Money or property received from a specified relative on any occasion. In this context, the term ‘relative’ includes an individual's spouse, siblings, spouse's siblings, spouse of the individual’s siblings, siblings of either parent of the individual, lineal descendant or ascendant of the individual, spouse's lineal ascendant or descendant. In the case of HUF, a relative would include any member of the HUF.
Money or property received from an individual on the occasion of one’s marriage.
Money or property received through a will or by way of inheritance.
Money or property received in contemplation of a donor or payer's death.
Money or property received by a trust created or instituted solely for the benefit of the individual's relative.
In addition to income tax provisions, gifts received outside India, such as the ones where a Non-Resident Indian (NRI) or a Person of Indian Origin (PIO) offers a gift, it falls under the Foreign Exchange Management Act, 1999 (FEMA).
While the income tax act exempts gifts from relatives, as stated above, the meaning of the word 'relative' under FEMA is only restricted to a few individuals such as father, mother, spouse, son, son’s spouse, daughter, daughter’s spouse, and the individual's siblings.
For instance, if X and Y are sisters, and A is the husband of Y, any property that A gifts to X would not be taxed under the Income Tax Act in the hands of the recipient. But, under FEMA, this exemption would not be permitted. While domestic regulations largely govern the principles of gifts in the country, any transactions with NRIs and PIOs must be carefully evaluated within the FEMA context. Ignoring FEMA could result in harsh noncompliance penalties.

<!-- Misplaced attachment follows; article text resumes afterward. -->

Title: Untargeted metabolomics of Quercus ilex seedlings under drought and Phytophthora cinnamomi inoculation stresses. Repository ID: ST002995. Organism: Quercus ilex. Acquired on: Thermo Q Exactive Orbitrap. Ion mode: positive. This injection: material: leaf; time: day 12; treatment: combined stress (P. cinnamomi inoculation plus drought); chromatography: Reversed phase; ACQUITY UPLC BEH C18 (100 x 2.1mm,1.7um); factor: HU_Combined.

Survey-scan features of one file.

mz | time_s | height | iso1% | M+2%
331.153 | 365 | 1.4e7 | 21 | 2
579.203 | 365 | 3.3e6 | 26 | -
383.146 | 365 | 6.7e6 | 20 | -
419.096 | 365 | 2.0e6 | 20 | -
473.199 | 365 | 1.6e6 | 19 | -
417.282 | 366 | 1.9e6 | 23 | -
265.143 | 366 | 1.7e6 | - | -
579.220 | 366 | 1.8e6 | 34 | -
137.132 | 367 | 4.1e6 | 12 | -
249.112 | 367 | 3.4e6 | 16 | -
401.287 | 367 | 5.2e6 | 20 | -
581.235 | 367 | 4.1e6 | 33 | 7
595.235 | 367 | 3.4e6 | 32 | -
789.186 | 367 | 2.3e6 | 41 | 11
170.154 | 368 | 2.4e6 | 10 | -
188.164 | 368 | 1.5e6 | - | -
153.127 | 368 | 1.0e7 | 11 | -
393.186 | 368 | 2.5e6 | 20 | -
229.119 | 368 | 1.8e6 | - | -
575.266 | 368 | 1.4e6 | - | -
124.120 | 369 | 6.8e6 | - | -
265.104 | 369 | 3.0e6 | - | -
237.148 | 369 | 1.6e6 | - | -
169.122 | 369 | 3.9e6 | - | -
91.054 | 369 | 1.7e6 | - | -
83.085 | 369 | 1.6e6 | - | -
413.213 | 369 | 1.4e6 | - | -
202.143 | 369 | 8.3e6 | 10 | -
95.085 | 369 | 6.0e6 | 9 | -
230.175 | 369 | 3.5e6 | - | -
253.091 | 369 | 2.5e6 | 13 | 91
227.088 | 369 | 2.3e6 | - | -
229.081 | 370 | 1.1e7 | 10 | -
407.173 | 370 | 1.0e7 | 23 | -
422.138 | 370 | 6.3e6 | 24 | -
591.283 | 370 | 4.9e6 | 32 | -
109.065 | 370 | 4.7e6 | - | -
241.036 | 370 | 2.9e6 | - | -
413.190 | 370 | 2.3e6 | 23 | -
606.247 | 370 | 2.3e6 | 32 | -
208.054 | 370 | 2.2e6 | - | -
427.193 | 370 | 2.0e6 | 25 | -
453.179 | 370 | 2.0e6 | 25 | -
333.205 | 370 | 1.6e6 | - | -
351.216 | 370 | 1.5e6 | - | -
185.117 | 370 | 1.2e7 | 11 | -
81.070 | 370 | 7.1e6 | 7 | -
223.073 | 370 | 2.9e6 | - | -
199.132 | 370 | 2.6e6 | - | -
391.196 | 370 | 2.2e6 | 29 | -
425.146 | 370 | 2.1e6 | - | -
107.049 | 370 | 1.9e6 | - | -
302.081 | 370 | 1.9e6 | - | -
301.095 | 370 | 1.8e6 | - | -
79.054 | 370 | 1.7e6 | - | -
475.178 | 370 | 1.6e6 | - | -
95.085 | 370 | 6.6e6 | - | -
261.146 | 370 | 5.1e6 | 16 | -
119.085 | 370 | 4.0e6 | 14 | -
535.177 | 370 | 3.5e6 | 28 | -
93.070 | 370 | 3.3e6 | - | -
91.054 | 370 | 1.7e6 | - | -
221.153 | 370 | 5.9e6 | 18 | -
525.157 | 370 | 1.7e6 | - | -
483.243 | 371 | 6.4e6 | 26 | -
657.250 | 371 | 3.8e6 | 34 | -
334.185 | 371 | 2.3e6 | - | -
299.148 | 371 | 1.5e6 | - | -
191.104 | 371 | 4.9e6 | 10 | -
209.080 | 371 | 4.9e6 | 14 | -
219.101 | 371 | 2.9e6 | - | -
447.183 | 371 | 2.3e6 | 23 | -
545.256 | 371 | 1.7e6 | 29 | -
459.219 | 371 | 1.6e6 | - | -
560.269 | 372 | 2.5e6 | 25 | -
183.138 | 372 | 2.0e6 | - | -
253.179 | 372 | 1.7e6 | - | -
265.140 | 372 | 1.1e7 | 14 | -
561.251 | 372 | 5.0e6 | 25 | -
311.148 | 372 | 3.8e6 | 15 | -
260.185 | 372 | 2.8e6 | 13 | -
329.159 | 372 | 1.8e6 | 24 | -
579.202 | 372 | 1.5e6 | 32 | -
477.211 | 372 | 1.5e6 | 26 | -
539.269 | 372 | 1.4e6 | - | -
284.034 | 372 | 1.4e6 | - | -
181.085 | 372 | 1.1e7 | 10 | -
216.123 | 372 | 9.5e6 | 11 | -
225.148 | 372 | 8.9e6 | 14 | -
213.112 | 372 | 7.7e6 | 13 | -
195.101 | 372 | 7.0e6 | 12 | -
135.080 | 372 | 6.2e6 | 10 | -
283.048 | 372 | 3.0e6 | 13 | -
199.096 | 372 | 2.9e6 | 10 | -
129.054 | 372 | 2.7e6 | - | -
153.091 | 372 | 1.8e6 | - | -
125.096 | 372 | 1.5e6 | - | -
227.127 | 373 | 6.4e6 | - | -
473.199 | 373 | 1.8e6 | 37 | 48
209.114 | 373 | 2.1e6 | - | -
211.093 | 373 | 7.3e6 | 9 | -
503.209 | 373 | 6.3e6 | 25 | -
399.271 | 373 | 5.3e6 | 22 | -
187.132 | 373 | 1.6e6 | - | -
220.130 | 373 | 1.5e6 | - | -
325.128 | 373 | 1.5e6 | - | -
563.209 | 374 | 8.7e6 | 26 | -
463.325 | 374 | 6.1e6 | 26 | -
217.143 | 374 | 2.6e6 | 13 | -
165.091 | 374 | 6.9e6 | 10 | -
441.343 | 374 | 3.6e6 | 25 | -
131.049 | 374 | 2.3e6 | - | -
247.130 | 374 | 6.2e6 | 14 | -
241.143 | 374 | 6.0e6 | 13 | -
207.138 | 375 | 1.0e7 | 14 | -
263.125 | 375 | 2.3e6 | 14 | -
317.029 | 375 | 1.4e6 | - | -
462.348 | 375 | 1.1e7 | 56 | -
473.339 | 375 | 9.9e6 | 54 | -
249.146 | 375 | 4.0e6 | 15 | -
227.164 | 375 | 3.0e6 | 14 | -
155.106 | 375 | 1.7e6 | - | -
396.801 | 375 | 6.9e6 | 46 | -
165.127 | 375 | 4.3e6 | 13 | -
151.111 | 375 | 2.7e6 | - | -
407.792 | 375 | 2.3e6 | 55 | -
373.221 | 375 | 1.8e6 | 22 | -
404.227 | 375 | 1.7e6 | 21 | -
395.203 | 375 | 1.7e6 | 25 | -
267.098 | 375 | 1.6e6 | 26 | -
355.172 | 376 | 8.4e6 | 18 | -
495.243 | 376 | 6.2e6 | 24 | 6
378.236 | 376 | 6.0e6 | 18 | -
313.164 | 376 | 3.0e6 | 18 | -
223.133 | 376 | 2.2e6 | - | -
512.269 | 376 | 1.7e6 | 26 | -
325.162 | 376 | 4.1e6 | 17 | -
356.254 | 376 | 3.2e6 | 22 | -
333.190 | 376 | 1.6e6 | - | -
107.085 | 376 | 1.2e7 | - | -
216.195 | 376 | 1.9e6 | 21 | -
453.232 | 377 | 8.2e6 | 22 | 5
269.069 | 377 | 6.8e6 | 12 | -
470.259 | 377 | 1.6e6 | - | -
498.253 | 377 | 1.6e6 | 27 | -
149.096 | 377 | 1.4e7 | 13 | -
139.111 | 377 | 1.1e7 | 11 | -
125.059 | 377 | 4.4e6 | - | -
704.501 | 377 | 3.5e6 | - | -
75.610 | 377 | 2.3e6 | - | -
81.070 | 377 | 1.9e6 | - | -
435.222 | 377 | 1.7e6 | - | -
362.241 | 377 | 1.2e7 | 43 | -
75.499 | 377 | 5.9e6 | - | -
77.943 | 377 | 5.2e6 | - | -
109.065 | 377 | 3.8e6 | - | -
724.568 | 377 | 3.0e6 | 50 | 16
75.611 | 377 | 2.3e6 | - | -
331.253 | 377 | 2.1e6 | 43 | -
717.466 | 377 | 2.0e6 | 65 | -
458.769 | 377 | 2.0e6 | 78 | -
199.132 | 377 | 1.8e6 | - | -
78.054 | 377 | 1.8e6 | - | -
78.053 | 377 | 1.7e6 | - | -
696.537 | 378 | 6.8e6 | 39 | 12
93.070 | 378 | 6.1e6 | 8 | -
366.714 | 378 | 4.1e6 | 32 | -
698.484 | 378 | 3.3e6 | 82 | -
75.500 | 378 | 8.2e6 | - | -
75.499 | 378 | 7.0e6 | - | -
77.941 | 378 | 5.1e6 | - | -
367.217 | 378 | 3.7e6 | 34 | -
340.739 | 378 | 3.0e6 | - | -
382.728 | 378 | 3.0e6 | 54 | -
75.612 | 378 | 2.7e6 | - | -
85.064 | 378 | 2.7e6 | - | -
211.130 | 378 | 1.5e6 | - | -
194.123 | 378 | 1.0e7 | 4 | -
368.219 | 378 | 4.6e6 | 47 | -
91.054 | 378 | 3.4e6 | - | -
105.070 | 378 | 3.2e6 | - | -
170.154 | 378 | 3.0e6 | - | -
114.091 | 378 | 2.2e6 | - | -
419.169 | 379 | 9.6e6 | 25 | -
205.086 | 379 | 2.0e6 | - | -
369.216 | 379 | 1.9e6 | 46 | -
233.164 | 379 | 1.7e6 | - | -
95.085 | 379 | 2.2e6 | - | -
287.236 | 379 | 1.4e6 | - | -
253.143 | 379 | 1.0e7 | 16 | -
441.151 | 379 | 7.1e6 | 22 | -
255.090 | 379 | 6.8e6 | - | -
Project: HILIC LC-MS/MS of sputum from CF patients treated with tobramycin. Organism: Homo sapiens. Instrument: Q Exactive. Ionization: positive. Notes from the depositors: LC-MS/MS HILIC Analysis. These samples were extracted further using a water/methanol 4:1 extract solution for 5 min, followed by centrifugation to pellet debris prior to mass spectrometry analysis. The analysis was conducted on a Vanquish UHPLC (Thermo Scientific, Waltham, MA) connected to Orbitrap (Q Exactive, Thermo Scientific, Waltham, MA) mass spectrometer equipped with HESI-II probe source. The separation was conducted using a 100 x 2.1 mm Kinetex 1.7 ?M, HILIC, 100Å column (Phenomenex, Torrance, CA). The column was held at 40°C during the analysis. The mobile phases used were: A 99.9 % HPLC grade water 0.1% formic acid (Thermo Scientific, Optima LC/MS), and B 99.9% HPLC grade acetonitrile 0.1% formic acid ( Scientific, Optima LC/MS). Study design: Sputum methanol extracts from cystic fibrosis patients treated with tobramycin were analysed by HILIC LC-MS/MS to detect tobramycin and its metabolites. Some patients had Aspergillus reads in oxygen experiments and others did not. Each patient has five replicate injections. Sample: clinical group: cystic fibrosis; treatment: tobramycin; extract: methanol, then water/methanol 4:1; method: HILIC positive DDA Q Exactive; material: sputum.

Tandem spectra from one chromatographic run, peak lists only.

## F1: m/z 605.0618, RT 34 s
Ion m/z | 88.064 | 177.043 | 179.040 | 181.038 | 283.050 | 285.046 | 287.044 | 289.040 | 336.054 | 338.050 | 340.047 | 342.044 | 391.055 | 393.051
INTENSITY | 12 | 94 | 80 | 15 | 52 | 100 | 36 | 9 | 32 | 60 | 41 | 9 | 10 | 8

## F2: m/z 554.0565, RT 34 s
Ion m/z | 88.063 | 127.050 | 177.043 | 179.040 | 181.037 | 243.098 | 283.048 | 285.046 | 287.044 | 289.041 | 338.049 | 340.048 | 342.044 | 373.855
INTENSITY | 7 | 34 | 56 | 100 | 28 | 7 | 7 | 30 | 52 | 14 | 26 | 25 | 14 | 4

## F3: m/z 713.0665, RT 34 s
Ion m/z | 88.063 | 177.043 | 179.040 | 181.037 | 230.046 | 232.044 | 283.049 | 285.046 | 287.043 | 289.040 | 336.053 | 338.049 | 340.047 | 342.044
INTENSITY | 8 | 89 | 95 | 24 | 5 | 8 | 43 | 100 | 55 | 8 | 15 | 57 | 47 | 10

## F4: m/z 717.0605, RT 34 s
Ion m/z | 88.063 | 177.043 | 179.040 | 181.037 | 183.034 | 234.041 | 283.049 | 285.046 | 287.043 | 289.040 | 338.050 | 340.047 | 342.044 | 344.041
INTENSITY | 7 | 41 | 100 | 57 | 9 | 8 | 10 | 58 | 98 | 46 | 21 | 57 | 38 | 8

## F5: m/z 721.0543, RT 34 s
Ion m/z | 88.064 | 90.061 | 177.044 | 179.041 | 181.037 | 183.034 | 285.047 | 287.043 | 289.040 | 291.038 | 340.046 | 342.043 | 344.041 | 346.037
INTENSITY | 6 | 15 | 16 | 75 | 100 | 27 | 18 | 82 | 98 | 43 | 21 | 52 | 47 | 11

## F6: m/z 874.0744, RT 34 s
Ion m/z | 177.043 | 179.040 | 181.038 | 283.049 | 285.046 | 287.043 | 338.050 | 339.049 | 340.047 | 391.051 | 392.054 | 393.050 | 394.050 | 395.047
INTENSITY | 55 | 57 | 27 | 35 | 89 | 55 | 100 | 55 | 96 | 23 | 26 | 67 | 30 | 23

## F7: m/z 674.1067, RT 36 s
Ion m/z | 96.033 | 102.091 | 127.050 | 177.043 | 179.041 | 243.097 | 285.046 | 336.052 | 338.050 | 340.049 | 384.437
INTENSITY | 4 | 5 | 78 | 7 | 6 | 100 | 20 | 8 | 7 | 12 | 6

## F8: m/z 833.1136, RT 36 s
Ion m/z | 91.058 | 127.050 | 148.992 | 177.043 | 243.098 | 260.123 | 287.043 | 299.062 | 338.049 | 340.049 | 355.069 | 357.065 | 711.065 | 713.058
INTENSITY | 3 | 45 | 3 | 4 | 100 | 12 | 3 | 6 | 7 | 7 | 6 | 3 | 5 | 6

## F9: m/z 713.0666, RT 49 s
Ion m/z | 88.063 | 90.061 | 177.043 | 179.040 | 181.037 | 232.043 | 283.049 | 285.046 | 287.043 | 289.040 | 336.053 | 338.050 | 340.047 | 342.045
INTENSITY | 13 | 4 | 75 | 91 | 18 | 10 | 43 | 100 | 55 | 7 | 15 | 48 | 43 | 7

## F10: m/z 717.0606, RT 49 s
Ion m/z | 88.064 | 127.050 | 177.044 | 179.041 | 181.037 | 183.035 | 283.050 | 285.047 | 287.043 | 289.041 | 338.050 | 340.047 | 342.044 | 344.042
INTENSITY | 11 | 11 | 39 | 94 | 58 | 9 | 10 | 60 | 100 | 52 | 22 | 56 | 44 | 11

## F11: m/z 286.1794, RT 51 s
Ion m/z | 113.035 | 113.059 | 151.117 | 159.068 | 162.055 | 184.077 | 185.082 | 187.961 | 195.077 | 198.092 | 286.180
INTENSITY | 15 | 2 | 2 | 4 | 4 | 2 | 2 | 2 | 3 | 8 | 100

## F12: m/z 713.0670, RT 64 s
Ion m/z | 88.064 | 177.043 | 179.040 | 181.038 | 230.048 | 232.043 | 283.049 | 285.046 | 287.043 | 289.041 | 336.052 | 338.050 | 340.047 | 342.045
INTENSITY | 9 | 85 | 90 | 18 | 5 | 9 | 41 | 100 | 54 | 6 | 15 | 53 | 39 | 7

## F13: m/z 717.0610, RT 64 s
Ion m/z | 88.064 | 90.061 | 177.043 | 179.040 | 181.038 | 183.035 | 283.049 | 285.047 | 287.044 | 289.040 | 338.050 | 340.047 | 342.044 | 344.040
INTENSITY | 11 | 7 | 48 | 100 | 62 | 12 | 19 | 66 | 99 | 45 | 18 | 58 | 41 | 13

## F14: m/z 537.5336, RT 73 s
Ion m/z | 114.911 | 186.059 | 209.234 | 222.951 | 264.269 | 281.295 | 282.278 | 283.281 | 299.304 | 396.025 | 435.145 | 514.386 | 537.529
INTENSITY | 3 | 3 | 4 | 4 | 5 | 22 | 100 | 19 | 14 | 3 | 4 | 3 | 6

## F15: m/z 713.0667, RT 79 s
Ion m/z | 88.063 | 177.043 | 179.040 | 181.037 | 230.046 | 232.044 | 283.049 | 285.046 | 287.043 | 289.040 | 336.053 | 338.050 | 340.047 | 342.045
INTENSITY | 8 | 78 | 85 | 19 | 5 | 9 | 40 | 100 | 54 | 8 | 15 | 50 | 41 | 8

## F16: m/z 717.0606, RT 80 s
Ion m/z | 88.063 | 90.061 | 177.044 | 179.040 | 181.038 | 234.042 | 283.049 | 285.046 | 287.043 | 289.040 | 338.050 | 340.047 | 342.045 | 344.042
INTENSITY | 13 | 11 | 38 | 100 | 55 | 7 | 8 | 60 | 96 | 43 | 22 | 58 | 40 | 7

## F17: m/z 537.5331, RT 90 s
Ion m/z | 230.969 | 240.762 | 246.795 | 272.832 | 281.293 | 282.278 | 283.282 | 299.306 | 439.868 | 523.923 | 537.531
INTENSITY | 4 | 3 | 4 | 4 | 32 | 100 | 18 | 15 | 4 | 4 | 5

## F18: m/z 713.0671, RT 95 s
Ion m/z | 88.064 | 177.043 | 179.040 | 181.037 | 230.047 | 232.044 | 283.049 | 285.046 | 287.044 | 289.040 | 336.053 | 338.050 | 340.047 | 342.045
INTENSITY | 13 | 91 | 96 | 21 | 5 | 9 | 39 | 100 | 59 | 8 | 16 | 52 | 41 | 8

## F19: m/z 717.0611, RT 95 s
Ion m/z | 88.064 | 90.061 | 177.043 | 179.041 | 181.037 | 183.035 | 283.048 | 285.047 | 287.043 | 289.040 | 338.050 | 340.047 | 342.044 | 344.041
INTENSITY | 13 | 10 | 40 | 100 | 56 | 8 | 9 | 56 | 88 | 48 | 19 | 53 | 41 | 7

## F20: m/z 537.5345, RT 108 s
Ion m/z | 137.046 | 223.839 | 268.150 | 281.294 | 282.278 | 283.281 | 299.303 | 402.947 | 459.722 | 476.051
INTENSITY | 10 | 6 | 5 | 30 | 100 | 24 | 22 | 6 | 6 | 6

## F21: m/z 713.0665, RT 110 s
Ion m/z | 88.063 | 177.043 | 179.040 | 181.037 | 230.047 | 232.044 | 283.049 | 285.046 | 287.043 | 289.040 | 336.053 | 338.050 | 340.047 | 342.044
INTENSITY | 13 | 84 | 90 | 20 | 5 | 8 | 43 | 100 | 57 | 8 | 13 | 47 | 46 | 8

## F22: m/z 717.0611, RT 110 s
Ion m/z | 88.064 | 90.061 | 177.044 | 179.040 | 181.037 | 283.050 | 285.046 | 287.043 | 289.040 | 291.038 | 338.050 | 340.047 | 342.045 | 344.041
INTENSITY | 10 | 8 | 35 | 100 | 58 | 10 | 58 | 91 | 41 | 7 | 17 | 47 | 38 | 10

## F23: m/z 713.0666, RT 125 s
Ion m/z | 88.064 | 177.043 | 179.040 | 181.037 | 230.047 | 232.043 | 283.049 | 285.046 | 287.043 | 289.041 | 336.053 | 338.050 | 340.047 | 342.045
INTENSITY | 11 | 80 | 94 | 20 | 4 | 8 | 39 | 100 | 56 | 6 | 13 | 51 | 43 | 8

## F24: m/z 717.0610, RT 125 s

It is vital to know the amount of remittances that can be received from overseas, as the maximum limits could impact the execution or implementation of gift transactions. For instance, under FEMA the Liberalized Remittance Scheme (LRS) states that a person can limit up to $250,000 outside India in aggregate in each financial year. Any amount beyond the specified limits under FEMA would need permission from the Reserve Bank of India.
And while The Gift Tax Act has evolved over the years, it has included specific exemptions taking into account honest transactions and gifting between relatives. Solemn occasions such as marriage involve receiving gifts and hence, The Gift Tax Act has accommodated such exclusions to sequester the recipient. One must be carefully observant of the prevailing laws and comply with the regulations to avoid negative implications or litigations and legal disputes. Knowing about the inclusions and exclusions on the gift law can permit you to safely receive a gift from relative exempt from income tax.
Tax planning in India regarding gifts falls under the inspection of the tax department, especially if the quantity is greater than the specified limit. This is why, it is crucial to maintain all documentation or receipts regarding the gifts received and to establish their genuineness.